A portion of the new Scudder Falls Bridge will open Wednesday, with a new toll to quickly follow.

The bridge over the Delaware River will connect Ewing, N.J., with Lower Makefield in Bucks County, and will be the first stage of new construction to be open to vehicles, according to the Delaware River Joint Toll Bridge Commission. The portion opening Wednesday will eventually be the westbound lanes only. For the next two weeks, the old bridge will remain open for traffic into New Jersey, but then will close. The new westbound lanes will carry traffic in both directions until the new lanes to New Jersey are finished, likely in 2021.

The old four-lane bridge is expected to be demolished in the coming year, according to the commission’s website. The final replacement will be a 1,815-foot span carrying three main traffic lanes in each direction on I-295, along with auxiliary lanes for vehicles getting onto and off the bridge at interchanges. The construction work also included revamping the Route 29 interchange in New Jersey and the Taylorsville Road interchange in Pennsylvania.

A map of the project to replace the Scudder Falls Bridge.
Delaware River Joint Toll Bridge Commission
A map of the project to replace the Scudder Falls Bridge.

The charging of tolls won’t begin until July 14. All tolling will be done on the lanes into Pennsylvania and without toll booths. Drivers without E-ZPass will have a bill mailed to the address linked to their cars’ license plates.

The base toll for a passenger vehicle with E-ZPass will be $1.25, but drivers who cross the bridge into Pennsylvania 16 times or more a month will get a reduced rate of $.75. For drivers without E-ZPass, the toll will be $2.60. Rates will be higher for trucks and buses.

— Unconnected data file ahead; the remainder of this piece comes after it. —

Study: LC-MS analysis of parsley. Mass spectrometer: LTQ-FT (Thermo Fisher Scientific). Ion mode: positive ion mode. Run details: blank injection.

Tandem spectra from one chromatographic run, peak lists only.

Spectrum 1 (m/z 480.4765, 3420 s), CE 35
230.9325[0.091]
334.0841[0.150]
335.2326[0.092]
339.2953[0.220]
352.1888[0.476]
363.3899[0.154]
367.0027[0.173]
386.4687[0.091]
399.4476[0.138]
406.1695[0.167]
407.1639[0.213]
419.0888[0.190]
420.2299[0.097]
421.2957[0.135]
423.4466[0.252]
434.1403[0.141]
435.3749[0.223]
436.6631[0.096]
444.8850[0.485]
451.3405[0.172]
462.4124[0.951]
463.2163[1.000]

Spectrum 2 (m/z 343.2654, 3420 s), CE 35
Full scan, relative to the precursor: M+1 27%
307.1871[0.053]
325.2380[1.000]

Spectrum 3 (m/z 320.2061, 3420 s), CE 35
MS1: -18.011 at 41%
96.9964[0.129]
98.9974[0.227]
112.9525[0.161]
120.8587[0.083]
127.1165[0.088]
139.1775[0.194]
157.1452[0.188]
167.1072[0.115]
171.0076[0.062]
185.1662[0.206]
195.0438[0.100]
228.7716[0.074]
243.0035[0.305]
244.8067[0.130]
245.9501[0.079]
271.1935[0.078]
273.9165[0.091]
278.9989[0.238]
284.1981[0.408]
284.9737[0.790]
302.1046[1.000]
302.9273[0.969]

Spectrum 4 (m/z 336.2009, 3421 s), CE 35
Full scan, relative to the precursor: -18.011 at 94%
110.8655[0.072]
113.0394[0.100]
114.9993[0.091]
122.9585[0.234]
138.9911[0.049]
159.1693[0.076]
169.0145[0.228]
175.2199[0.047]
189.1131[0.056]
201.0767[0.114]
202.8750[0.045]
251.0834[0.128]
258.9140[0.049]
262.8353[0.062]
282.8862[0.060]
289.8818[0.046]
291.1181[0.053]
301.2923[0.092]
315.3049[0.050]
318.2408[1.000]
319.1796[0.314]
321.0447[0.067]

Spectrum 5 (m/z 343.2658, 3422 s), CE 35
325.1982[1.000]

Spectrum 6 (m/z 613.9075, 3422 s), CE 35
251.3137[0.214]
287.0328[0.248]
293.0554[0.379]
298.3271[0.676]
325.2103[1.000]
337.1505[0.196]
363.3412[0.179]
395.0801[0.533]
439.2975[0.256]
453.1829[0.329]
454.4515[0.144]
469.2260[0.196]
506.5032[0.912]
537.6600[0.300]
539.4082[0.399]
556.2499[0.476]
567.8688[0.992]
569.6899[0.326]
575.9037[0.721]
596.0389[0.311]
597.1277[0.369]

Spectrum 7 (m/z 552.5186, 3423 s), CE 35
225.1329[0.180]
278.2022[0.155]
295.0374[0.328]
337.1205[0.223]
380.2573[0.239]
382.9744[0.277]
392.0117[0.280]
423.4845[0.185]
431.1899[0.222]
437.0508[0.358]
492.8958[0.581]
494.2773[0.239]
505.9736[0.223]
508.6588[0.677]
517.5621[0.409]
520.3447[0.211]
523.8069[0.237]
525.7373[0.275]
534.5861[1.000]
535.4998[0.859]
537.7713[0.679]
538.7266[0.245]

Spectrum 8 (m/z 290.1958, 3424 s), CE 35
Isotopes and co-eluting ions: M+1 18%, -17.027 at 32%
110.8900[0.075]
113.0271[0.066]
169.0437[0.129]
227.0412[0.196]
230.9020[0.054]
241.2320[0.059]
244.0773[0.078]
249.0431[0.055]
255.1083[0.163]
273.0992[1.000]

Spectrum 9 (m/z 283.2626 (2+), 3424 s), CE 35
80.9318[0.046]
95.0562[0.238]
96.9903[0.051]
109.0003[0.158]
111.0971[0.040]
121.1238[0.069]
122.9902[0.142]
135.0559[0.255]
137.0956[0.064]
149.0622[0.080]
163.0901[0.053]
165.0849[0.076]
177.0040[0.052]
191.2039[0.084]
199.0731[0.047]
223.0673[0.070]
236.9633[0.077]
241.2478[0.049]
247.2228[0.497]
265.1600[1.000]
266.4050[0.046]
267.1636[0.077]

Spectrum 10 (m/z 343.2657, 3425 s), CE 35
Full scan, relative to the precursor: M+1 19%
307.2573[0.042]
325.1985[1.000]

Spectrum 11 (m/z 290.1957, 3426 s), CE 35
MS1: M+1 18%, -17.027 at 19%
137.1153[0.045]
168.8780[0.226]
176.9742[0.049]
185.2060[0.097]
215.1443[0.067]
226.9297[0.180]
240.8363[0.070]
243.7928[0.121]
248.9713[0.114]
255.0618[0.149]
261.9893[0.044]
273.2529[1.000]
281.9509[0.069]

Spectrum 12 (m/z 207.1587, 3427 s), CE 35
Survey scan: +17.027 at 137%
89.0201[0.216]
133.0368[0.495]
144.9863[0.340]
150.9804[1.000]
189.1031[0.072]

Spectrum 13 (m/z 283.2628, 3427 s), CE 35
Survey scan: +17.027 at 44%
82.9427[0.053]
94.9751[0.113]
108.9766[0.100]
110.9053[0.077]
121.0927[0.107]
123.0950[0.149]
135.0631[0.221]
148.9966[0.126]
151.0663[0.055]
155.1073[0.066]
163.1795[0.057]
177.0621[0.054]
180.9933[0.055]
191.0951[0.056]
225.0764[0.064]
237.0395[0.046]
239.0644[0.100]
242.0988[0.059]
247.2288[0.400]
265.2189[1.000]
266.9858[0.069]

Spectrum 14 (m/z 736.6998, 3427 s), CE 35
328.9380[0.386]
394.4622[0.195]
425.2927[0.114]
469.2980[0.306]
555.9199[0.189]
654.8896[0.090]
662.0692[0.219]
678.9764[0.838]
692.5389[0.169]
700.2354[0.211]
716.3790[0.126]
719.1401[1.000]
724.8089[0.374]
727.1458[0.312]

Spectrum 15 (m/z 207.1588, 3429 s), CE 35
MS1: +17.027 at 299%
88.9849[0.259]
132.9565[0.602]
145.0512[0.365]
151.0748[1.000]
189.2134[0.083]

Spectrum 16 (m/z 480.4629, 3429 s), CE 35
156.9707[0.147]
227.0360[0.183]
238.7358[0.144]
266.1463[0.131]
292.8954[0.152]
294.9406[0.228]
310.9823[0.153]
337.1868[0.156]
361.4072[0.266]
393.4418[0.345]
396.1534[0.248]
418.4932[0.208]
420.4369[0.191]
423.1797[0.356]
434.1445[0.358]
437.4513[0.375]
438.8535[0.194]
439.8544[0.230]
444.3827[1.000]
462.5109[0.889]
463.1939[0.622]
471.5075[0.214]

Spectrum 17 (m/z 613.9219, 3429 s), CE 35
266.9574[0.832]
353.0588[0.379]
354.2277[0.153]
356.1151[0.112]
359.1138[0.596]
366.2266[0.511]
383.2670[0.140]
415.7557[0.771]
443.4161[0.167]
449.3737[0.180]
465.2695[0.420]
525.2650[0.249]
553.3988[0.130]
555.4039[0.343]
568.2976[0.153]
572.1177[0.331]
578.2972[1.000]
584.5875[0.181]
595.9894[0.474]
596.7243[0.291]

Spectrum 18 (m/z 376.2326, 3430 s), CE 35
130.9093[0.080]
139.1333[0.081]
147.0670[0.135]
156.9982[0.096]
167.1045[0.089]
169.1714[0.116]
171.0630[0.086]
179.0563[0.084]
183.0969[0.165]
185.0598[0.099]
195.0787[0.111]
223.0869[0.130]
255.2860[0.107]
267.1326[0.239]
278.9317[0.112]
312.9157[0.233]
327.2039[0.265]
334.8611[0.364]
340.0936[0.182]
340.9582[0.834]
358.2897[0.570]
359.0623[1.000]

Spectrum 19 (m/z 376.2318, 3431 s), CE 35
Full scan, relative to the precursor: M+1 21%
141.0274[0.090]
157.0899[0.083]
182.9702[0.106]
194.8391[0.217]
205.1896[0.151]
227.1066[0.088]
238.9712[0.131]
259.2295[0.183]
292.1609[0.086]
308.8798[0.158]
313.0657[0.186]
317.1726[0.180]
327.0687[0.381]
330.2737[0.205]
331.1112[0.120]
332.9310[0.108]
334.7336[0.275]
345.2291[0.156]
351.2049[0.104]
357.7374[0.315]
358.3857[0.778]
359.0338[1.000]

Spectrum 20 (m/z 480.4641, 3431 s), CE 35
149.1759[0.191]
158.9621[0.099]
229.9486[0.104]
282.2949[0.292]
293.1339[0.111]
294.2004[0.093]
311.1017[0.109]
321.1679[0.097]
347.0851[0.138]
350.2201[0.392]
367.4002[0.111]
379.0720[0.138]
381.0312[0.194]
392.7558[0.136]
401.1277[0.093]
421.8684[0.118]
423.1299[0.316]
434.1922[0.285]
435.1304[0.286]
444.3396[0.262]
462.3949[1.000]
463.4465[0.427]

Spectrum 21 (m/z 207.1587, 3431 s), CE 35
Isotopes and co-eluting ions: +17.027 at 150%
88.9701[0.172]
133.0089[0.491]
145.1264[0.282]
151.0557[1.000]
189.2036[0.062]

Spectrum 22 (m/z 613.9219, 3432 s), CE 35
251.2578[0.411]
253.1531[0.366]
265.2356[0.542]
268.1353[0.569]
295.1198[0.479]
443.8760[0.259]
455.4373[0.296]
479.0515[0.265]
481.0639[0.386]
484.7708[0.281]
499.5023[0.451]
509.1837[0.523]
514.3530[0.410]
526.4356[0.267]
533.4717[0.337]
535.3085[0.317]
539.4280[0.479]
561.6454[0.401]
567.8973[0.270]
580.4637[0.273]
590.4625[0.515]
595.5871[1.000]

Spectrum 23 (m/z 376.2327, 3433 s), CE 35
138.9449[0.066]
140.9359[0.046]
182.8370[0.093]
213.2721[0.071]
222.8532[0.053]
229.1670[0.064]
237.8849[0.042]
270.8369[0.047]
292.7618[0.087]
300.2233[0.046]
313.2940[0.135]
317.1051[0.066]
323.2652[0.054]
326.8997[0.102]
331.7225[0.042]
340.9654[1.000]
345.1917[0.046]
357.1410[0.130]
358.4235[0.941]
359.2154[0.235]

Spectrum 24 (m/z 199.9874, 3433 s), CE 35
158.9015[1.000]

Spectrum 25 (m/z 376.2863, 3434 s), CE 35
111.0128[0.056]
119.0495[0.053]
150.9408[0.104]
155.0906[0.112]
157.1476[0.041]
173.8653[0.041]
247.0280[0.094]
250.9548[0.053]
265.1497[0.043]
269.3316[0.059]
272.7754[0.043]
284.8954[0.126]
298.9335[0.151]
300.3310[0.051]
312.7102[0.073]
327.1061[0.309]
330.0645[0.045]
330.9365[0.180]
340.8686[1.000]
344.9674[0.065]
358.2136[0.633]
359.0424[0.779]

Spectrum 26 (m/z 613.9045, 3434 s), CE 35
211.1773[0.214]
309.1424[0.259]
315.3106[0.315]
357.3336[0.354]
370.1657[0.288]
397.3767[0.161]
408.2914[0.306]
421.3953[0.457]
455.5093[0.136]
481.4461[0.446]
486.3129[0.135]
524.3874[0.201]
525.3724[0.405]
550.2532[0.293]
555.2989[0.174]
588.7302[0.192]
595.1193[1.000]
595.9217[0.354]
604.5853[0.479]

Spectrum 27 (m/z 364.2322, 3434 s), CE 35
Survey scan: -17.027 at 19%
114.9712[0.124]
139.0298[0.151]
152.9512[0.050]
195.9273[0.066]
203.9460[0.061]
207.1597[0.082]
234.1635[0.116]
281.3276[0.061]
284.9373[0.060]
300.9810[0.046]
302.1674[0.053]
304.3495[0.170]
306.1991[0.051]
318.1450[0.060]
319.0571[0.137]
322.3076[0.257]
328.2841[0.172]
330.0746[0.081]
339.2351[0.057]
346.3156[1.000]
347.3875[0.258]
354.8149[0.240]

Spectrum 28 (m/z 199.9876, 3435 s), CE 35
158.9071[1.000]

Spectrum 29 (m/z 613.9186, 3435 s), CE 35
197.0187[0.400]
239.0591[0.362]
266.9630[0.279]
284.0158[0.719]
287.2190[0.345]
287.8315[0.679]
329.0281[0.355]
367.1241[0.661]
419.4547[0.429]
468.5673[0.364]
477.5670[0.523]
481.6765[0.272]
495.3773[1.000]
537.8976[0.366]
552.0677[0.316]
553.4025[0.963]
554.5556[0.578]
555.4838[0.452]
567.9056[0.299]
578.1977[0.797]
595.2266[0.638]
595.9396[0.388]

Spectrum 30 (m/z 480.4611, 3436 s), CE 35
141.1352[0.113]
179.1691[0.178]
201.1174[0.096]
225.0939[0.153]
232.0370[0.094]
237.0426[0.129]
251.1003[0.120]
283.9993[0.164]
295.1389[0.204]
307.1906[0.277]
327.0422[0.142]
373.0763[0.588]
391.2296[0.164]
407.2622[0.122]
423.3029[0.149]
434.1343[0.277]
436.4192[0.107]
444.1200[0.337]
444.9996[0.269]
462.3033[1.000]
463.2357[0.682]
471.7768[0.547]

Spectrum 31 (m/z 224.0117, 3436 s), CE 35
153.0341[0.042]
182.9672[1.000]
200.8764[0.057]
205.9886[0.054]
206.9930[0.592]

Construction on the 4.4-mile, $534 million project began in July 2017. The old bridge, built in 1959, was deemed functionally obsolete. The new span, when complete, is expected to carry about 22 million vehicles a year, said Pete Peterson, a spokesman for the toll bridge commission.

The construction project drew criticism from the New Jersey chapter of the Sierra Club that the bridge is larger than needed, particularly now that construction linking I-95 directly to the New Jersey Turnpike recently created a new large thruway over the Delaware River. The group was also concerned that drivers would try to avoid the toll by routing onto other, smaller bridges, such as those at Washington Crossing or Lambertville, N.J.

“As people avoid paying the toll, it will cause backups on other bridges, where it will create more pollution,” said Jeff Tittel, director of the New Jersey chapter.

Peterson said traffic modeling predicted that most drivers would continue using the Scudder Falls Bridge, and would not congest nearby smaller crossings.

“If those diversions were going to happen, they probably would have happened during the construction stage,” he said, “because of all the traffic diversion.”

He also noted that the old Scudder Falls Bridge, which was not a toll road, attracted traffic from other toll roads, contributing to congestion. Now that the new bridge is also being tolled, some of those drivers may drive elsewhere.